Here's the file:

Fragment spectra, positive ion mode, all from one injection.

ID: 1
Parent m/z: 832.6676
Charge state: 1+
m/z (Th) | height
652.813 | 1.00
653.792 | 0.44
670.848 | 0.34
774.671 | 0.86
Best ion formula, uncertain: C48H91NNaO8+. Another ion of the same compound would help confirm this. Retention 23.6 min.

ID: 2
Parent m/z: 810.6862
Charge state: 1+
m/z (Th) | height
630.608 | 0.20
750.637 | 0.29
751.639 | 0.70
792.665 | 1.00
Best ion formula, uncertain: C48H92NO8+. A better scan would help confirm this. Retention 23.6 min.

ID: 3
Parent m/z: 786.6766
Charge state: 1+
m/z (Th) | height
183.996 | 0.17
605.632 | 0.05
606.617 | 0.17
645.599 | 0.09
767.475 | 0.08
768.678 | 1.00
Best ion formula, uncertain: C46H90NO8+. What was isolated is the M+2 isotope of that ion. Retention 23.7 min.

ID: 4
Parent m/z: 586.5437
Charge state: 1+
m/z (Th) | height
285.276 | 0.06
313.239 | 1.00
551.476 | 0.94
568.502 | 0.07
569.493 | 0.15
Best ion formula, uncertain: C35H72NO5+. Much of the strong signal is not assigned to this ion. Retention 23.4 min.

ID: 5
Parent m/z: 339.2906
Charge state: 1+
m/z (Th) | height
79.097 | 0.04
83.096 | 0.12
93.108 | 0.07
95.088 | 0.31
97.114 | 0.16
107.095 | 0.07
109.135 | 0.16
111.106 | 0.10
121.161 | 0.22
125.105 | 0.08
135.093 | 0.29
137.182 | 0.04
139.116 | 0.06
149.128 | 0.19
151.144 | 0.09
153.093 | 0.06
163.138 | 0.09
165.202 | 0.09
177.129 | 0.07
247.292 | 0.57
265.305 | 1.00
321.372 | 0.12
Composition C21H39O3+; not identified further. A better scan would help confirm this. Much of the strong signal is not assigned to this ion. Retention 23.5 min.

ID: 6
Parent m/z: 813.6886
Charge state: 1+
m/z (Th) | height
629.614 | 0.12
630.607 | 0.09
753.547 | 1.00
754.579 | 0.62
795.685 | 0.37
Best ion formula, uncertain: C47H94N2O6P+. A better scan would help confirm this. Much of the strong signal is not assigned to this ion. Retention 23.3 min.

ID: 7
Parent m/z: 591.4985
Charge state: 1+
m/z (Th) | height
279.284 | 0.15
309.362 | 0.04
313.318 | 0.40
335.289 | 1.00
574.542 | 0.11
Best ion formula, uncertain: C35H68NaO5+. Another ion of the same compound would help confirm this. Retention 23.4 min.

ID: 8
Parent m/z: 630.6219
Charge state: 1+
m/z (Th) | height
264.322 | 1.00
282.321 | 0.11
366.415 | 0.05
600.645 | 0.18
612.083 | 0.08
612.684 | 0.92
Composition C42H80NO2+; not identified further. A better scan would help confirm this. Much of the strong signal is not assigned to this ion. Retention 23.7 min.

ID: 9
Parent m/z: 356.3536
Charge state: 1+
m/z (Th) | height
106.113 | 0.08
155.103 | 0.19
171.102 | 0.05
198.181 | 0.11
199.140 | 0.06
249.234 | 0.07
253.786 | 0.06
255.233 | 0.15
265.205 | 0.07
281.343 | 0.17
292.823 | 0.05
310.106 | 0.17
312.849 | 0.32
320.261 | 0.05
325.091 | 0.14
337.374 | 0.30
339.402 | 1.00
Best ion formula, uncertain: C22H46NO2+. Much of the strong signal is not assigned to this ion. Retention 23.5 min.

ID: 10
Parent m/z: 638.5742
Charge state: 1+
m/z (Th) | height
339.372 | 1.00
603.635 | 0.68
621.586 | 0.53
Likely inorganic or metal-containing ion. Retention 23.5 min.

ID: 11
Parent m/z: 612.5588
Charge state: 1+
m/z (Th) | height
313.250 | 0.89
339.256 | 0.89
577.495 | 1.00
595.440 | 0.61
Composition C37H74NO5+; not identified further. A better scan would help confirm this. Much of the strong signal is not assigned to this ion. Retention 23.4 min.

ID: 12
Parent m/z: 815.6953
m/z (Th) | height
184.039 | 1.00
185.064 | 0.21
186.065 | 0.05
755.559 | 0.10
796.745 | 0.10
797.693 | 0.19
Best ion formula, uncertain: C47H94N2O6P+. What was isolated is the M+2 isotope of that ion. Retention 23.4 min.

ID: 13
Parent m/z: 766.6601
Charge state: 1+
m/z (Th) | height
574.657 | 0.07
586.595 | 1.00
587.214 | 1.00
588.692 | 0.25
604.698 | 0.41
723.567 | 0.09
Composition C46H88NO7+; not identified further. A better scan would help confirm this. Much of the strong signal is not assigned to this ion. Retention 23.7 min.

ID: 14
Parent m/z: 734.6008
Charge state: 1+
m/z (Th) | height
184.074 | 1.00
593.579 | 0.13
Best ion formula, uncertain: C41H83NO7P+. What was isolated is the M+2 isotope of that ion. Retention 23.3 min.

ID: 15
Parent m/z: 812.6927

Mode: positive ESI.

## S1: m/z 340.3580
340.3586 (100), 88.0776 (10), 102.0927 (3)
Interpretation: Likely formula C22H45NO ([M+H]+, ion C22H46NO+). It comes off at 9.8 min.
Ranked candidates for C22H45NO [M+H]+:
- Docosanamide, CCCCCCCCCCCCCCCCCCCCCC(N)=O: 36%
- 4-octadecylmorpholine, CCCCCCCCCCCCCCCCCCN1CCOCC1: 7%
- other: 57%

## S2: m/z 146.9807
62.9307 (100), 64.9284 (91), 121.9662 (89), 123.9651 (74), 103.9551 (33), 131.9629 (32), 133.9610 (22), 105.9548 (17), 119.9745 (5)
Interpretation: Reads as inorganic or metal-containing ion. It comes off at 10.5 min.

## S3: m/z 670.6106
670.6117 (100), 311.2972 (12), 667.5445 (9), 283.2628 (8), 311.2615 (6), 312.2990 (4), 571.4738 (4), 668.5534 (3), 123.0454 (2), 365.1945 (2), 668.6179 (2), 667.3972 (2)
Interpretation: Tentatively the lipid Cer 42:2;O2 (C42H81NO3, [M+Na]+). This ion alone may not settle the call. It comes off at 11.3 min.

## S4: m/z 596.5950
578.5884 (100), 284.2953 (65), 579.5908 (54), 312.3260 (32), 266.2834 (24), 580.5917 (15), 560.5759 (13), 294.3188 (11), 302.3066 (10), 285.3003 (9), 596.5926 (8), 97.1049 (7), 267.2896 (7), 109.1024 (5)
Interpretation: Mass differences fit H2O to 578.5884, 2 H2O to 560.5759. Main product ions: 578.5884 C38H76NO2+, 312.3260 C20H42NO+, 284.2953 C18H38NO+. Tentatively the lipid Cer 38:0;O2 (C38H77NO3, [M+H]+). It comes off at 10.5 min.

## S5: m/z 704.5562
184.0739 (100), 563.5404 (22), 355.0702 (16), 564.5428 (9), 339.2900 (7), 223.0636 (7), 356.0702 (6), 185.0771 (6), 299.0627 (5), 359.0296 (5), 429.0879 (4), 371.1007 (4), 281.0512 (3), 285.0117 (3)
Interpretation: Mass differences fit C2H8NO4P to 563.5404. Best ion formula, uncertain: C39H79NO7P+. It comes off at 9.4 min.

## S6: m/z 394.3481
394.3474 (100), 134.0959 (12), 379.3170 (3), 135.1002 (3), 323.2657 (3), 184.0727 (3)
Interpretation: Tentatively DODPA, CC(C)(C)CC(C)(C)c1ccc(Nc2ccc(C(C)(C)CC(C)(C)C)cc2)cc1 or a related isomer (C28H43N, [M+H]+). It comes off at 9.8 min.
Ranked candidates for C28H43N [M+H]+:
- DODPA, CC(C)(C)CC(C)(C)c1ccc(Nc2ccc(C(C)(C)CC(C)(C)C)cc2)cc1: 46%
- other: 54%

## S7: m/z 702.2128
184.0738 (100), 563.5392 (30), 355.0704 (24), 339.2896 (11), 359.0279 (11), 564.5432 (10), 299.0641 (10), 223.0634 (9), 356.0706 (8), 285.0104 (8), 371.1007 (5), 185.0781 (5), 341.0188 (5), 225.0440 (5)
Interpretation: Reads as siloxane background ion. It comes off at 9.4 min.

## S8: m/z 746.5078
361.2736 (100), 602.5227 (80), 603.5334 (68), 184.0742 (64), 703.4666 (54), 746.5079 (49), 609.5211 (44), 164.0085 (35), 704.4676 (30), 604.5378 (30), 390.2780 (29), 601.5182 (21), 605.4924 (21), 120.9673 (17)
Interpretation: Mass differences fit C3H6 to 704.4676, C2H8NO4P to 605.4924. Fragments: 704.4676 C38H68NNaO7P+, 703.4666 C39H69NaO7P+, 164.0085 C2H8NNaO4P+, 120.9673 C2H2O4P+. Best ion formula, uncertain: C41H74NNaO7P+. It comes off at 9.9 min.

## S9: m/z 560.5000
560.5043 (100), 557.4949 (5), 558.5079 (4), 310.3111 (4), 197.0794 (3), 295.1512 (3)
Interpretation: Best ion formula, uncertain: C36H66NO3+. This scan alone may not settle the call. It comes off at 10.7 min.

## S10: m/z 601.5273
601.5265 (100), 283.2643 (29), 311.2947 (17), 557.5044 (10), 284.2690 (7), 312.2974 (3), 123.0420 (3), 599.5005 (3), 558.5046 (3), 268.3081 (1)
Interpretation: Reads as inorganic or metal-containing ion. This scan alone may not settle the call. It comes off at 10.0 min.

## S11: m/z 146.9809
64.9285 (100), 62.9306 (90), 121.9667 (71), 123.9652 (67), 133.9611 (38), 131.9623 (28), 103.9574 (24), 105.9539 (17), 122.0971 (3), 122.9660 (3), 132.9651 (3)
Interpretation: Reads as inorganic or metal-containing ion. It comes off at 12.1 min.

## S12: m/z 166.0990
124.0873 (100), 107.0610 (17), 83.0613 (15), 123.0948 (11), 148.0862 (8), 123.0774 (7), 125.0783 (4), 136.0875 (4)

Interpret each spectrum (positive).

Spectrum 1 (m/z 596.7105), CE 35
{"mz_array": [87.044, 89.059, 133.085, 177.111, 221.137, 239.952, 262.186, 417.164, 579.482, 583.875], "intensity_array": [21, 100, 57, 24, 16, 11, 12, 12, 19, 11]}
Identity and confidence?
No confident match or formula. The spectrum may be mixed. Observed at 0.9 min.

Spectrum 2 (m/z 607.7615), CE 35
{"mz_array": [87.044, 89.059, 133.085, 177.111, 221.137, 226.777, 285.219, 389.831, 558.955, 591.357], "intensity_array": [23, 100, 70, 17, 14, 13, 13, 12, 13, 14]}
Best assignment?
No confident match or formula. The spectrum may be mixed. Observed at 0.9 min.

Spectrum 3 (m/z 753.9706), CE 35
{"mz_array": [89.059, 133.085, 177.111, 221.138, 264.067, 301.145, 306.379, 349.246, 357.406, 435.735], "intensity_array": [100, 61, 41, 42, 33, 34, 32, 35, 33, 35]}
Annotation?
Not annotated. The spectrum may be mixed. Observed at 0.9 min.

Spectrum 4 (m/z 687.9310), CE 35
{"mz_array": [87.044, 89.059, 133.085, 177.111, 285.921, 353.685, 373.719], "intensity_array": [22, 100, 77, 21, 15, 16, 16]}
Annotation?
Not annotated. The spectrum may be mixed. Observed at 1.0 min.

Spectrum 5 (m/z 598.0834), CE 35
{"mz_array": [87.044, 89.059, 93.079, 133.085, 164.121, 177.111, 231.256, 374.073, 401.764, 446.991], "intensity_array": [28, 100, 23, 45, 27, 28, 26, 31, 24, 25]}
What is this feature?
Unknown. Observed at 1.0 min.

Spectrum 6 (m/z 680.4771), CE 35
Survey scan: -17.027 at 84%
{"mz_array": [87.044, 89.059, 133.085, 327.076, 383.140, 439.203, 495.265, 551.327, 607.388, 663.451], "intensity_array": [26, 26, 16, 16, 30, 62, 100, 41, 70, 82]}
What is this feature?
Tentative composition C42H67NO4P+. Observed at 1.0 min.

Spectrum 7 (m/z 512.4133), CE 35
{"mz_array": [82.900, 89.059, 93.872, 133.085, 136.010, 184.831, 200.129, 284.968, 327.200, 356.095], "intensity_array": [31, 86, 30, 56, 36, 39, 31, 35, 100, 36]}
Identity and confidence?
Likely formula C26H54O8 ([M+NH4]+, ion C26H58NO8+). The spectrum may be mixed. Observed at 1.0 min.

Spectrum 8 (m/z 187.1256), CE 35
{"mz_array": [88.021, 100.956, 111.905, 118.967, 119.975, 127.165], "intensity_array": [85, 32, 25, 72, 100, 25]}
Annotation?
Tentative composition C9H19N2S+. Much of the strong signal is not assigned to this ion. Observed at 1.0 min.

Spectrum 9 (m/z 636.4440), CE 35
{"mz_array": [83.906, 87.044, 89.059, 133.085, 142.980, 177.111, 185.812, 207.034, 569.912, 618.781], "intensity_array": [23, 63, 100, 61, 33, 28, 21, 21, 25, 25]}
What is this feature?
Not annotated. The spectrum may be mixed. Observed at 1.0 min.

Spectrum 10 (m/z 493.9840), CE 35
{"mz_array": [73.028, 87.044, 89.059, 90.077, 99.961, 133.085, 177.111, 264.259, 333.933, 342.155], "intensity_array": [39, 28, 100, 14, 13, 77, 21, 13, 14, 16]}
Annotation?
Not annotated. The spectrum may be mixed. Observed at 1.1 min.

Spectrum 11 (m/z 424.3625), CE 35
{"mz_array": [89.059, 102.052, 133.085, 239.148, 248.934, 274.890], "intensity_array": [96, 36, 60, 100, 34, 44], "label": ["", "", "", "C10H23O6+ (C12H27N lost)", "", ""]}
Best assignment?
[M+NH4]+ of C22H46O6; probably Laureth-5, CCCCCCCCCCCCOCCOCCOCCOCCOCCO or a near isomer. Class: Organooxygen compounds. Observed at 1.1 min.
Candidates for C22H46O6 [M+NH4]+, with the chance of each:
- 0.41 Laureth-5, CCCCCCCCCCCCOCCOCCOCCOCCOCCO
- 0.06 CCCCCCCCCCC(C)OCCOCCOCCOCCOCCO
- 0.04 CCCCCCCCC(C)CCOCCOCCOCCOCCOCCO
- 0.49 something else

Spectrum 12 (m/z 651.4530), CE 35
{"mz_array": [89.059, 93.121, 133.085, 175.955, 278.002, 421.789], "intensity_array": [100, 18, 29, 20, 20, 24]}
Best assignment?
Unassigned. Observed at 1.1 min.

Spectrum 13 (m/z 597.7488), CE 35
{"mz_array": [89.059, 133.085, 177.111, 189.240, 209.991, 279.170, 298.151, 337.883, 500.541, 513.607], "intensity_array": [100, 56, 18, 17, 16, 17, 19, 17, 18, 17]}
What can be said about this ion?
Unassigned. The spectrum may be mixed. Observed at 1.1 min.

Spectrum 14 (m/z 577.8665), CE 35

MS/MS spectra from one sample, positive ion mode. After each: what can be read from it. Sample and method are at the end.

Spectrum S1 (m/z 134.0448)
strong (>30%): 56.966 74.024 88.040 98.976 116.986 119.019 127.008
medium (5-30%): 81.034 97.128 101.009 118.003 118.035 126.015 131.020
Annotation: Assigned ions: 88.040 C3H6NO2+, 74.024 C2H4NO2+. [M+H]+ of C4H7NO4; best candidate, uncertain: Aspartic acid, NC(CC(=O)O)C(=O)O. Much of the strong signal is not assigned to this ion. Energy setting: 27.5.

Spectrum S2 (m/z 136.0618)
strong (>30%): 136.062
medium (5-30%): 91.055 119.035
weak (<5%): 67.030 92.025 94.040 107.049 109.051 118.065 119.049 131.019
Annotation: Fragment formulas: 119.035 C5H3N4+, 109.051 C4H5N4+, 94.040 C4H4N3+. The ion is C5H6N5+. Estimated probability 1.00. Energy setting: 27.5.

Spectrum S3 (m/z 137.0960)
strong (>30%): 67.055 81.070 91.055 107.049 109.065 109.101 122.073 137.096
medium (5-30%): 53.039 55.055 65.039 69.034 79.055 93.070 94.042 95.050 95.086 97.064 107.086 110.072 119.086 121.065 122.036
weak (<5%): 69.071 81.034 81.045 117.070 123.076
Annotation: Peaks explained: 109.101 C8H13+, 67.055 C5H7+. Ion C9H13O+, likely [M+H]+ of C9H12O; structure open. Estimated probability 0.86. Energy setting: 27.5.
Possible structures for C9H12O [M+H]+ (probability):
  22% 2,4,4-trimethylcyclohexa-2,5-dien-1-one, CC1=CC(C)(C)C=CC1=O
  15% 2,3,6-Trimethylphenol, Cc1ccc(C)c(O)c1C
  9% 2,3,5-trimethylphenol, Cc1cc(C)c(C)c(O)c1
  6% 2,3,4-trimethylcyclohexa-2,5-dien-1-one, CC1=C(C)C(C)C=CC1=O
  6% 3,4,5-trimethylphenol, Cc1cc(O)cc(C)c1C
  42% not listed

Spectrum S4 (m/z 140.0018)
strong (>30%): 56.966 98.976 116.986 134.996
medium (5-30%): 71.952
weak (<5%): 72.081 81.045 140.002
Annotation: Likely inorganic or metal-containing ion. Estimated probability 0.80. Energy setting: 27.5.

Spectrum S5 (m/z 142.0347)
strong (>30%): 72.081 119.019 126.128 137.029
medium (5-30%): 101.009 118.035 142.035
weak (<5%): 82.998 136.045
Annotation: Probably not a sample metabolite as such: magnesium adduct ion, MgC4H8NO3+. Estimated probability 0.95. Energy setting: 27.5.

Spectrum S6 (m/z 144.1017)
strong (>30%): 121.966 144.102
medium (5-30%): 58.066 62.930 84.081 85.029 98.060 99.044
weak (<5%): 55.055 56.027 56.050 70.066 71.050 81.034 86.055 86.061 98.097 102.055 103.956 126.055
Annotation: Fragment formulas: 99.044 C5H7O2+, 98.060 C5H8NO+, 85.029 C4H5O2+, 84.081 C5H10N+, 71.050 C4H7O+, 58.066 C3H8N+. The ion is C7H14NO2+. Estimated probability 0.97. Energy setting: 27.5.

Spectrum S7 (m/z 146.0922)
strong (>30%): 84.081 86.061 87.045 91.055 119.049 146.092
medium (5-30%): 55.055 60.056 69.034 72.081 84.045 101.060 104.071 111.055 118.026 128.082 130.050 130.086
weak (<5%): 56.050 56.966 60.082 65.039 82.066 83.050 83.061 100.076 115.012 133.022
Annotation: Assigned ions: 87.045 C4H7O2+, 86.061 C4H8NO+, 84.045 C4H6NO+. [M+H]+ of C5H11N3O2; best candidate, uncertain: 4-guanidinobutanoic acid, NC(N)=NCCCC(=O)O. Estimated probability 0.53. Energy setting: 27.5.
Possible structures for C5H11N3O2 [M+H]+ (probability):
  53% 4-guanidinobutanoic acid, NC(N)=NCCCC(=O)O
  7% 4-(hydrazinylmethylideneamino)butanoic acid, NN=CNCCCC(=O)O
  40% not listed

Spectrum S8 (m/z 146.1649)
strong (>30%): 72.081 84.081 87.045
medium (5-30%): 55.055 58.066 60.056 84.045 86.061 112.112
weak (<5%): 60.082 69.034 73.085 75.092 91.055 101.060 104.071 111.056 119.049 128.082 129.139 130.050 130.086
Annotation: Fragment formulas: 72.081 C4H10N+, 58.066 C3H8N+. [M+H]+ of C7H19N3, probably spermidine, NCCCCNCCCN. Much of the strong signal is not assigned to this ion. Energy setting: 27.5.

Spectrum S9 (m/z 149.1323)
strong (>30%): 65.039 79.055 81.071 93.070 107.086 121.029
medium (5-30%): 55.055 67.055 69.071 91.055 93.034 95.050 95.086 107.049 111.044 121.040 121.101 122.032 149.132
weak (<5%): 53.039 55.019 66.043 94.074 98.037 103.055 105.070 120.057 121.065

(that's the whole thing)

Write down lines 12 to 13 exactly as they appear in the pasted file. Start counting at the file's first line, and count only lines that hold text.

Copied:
Parent m/z: 810.6862
Charge state: 1+